Li Wenqing (circa 1869-1931), Shanghai to 1911 
From 1911 to 1919
Charles Lang Freer (1854-1919), purchased from Li Wenqing, in China, in 1911 
Freer Gallery of Art, gift of Charles Lang Freer in 1920 
 See Original Panel List, L. 77, Freer Gallery of Art and Arthur M. Sackler Gallery Archives. This object exhibits seals, colophons, or inscriptions that could provide additional information regarding the object’s history; see Curatorial Remarks in the object record for further details.
 See note 1.
 The original deed of Charles Lang Freer's gift was signed in 1906. The collection was received in 1920 upon the completion of the Freer Gallery.
- Previous Owner(s) and Custodian(s)
Charles Lang Freer 1854-1919
Li Wenqing (C.L. Freer source) ca. 1869-1931
This small album leaf depicts, judging by its subject's costume, a non-Chinese hunter and his dog who have successfully brought down a hare. While the stylistic origin of the "trembling" brush line zhanbi, employed to depict the contours of the hunter's costume, can be traced to the Five Dynasties period (907-960), this small work is a much later reinterpretation of the style. Created by rhythmically altering pressure on the brush tip to produce lines of varying thickness, zhanbi is often used to convey a sense of motion or agitation. The album leaf bears a spurious seal of the famous Ming dynasty painter Qiu Ying (ca. 1494-1552), whose works are unrelated to this painting in either composition or style.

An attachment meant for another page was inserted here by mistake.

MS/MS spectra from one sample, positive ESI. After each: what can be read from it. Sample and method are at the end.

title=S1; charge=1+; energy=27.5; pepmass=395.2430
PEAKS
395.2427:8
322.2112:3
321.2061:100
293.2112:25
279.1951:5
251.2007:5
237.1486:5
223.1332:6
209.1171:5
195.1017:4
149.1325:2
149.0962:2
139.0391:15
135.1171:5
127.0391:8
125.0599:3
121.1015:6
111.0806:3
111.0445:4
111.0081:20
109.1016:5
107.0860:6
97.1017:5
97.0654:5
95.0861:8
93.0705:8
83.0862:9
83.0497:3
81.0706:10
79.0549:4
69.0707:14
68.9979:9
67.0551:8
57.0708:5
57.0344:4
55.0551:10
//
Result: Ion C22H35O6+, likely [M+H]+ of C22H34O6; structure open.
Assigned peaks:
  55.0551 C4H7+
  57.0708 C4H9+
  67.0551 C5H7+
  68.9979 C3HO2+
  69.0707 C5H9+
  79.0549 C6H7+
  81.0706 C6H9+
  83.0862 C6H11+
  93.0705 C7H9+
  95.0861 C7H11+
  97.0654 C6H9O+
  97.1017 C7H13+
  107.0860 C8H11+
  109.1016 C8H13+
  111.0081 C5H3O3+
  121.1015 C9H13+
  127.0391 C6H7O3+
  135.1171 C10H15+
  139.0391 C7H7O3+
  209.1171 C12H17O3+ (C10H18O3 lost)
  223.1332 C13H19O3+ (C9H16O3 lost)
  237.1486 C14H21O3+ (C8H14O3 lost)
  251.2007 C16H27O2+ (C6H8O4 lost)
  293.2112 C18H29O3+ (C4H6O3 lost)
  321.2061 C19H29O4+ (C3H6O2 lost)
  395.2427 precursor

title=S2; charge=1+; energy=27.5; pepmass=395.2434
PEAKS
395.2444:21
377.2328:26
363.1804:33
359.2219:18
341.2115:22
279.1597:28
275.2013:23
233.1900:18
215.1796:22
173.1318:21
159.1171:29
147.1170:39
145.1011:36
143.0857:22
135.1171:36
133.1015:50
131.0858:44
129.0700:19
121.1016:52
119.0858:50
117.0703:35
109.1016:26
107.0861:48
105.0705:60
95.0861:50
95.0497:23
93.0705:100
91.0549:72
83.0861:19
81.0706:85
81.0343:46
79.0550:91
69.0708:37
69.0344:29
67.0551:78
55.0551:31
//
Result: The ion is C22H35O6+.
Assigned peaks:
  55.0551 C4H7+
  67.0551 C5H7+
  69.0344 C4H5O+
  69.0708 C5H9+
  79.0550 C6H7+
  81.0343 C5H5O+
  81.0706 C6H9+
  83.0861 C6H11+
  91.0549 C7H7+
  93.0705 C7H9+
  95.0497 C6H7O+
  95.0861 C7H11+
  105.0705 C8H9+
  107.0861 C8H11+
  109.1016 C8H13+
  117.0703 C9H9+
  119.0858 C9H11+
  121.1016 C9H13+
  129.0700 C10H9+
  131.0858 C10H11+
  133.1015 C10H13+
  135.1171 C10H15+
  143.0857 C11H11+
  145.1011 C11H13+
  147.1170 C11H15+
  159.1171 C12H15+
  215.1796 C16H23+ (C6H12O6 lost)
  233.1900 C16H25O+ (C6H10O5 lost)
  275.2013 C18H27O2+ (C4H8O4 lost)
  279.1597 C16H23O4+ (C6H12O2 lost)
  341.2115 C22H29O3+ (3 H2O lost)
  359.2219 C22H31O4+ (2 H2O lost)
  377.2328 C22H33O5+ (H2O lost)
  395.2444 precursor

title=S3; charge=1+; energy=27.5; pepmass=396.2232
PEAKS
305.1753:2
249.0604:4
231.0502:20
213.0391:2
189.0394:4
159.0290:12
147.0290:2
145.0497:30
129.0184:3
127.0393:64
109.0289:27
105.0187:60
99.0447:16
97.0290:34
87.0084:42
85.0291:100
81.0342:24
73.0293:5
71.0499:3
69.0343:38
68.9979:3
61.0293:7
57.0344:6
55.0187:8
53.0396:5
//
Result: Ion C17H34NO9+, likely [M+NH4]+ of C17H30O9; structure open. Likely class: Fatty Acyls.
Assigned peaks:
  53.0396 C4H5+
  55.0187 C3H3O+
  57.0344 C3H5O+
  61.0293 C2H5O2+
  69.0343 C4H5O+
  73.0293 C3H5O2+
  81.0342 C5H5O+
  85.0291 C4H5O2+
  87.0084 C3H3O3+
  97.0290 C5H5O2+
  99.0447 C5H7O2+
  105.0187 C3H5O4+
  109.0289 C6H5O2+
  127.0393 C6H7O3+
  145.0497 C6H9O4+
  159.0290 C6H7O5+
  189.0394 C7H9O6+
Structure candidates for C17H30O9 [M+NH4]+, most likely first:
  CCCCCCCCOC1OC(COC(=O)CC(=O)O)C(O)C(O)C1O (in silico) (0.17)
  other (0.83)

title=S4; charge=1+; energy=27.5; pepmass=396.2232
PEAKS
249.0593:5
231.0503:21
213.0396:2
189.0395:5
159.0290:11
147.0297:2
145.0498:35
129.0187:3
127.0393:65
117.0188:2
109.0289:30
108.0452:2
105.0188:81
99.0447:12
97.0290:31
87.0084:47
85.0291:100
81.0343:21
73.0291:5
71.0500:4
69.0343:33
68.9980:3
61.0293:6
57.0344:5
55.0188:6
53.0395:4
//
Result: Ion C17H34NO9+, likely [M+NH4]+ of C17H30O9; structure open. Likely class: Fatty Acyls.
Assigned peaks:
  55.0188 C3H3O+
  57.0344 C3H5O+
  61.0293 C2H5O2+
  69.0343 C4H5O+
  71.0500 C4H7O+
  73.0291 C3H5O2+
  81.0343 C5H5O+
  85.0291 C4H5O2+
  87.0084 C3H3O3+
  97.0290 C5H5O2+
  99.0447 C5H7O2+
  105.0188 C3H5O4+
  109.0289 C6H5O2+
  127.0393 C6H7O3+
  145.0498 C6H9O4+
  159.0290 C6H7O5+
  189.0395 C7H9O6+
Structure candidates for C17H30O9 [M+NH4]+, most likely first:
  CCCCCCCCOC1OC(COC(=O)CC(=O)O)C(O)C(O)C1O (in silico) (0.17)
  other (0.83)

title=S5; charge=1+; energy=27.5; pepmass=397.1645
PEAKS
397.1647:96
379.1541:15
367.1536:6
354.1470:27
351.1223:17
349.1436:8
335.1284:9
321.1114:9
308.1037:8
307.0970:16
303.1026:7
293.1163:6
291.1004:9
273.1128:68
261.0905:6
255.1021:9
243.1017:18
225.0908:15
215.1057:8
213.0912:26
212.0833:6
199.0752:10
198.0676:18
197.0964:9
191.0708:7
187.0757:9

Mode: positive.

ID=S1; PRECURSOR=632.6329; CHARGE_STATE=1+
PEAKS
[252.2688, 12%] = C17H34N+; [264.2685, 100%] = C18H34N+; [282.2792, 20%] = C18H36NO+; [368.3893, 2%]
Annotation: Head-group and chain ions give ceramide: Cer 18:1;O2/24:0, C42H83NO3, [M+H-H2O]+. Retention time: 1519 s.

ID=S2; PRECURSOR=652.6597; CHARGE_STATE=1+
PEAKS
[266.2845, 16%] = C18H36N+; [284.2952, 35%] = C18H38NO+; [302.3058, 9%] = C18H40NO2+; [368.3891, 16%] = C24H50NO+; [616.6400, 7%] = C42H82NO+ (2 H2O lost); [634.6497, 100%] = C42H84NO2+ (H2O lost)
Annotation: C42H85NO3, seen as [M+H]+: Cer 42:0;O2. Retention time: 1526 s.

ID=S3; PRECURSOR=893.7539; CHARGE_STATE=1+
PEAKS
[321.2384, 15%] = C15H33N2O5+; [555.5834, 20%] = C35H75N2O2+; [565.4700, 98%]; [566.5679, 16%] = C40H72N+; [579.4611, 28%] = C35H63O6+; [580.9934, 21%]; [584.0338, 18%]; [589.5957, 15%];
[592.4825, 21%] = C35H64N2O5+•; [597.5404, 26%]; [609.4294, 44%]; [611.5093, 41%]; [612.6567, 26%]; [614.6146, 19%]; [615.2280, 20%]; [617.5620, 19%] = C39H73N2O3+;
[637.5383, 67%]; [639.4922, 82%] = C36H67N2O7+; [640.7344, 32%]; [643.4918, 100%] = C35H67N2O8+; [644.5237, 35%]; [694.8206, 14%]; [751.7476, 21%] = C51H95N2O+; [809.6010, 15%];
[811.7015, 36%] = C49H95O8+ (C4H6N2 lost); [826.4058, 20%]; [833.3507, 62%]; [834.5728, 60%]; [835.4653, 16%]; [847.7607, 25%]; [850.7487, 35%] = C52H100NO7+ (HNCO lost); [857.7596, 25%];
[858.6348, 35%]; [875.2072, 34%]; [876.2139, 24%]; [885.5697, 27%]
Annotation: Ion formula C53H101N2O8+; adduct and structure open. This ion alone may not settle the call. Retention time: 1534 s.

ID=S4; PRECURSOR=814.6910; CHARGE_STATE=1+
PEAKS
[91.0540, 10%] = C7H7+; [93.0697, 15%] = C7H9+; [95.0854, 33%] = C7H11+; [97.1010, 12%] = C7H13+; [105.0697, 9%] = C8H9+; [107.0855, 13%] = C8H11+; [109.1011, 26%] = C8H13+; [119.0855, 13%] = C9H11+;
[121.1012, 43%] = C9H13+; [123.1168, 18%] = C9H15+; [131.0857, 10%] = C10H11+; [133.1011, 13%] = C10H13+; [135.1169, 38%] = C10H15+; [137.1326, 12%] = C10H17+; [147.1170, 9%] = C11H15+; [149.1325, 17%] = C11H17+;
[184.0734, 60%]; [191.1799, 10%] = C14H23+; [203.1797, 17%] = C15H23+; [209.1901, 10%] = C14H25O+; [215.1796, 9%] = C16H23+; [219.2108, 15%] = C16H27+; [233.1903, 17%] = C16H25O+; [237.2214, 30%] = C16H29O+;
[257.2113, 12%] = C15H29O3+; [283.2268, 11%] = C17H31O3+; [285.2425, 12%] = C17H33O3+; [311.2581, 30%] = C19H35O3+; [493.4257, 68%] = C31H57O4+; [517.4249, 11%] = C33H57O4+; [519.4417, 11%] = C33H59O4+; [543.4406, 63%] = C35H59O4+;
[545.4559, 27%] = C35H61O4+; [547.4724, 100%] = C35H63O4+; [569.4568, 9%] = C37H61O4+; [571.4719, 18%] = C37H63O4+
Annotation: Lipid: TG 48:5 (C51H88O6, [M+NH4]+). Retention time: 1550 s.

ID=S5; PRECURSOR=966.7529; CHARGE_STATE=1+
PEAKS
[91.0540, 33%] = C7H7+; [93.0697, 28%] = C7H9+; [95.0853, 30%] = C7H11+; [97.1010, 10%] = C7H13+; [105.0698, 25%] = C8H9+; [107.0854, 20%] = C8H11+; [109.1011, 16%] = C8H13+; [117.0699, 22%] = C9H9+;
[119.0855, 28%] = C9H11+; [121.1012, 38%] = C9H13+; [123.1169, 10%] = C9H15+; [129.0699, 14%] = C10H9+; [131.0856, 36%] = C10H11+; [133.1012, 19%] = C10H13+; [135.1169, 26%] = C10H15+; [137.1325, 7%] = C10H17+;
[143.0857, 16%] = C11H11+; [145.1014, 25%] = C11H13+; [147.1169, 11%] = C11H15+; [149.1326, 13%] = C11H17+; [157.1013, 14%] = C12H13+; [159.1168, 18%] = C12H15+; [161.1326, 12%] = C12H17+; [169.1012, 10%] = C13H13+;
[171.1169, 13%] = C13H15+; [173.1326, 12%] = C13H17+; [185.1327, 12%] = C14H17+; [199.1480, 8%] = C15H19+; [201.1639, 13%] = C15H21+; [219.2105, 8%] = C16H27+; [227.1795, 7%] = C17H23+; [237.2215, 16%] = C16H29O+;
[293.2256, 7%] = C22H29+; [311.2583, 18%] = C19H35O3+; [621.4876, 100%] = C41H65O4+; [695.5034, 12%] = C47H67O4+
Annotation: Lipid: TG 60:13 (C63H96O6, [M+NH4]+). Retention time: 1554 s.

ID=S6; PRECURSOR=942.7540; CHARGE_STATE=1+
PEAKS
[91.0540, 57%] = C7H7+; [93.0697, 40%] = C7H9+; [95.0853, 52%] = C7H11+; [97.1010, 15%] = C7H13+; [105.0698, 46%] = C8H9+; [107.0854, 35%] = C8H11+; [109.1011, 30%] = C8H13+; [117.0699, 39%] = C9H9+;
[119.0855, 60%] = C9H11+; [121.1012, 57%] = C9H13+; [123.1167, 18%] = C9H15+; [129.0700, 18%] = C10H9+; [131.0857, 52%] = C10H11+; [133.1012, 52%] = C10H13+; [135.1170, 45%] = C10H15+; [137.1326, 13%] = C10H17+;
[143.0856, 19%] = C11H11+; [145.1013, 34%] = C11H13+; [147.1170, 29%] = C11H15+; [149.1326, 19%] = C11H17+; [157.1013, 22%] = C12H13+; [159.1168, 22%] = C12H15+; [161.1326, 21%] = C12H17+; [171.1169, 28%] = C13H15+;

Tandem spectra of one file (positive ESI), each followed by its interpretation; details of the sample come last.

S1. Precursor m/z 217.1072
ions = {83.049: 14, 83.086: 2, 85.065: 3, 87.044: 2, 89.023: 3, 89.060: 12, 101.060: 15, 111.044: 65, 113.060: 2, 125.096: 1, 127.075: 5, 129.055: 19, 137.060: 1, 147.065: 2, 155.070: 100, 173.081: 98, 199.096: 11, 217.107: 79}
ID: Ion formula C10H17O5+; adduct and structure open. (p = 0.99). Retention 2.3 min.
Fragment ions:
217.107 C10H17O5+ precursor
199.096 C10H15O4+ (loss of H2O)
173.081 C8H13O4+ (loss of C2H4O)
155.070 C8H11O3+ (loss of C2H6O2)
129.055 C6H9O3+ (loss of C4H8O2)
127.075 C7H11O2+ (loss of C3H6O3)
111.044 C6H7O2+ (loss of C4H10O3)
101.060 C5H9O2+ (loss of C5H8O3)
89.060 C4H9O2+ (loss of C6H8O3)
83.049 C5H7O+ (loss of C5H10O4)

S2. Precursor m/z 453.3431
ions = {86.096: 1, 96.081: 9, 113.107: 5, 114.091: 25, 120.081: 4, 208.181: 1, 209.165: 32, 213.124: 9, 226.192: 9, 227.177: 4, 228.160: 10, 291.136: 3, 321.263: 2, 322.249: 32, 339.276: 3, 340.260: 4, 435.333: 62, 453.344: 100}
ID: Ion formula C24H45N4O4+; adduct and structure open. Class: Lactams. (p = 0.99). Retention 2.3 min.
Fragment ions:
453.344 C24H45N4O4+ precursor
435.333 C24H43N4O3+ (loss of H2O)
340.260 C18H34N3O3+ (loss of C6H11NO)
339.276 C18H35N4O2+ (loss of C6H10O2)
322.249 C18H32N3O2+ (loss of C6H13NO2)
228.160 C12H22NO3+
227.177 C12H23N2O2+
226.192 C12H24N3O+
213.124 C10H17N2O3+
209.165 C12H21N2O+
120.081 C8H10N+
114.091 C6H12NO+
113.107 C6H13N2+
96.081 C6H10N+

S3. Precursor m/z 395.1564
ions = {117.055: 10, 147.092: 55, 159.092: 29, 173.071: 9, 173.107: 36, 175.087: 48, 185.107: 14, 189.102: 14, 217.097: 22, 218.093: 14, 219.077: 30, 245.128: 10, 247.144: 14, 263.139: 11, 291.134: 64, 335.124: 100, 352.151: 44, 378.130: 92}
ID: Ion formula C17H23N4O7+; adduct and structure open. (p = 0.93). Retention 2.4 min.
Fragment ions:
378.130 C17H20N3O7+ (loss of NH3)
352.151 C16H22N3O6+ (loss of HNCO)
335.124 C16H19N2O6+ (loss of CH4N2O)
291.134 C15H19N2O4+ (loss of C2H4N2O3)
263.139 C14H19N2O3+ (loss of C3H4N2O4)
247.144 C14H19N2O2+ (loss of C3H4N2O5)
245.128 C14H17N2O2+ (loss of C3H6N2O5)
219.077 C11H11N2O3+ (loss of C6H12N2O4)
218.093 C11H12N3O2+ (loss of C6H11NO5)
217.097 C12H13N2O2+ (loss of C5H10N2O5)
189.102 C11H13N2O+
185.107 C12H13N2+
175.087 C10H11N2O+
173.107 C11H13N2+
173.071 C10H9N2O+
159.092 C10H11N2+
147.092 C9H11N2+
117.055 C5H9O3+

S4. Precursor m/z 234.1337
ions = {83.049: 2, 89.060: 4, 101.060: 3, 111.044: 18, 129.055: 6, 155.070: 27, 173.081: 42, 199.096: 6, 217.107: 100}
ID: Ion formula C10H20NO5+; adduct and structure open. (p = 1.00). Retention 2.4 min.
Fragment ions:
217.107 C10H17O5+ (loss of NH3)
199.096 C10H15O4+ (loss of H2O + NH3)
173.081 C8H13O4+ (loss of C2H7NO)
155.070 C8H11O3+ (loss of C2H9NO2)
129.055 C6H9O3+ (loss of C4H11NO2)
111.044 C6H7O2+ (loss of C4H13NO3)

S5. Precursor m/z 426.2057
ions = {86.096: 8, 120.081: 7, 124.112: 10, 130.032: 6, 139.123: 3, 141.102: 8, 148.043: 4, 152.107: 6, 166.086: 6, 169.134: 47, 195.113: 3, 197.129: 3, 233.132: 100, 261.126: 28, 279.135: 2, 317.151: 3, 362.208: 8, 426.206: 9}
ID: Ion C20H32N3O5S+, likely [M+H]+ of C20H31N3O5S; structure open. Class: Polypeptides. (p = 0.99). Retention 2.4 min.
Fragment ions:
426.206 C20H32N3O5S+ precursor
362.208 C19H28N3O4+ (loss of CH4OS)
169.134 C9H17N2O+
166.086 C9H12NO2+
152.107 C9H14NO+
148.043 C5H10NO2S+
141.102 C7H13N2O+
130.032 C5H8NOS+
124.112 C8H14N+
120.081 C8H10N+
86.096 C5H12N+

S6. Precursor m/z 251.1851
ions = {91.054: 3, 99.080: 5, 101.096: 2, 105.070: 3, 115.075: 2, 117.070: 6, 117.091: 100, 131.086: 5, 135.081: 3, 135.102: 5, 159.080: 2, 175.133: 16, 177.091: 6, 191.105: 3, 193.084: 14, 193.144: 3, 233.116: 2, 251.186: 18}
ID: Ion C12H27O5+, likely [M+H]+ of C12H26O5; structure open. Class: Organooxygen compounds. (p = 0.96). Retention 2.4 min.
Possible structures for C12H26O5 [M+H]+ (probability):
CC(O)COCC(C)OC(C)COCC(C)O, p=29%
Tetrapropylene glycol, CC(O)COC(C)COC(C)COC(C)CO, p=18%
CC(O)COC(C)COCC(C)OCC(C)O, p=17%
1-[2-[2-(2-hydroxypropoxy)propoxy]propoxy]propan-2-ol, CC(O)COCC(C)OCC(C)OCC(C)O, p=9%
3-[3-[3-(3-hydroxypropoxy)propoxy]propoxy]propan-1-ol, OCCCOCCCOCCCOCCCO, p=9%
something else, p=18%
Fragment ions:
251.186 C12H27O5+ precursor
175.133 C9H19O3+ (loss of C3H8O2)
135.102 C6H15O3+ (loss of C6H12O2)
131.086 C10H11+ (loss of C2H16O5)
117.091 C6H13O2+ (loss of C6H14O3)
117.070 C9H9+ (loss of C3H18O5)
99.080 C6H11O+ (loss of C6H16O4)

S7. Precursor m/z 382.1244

- Published References
- Suzuki Kei. Chugoku kaiga sogo zuroku [Comprehensive Illustrated Catalog of Chinese Painting]. 5 vols., Tokyo, 1982-1983. vol. 1: p. 239.
- Collection Area(s)
- Chinese Art
- Web Resources
- Google Cultural Institute
- CC0 - Creative Commons (CC0 1.0)
CC0 - Creative Commons (CC0 1.0)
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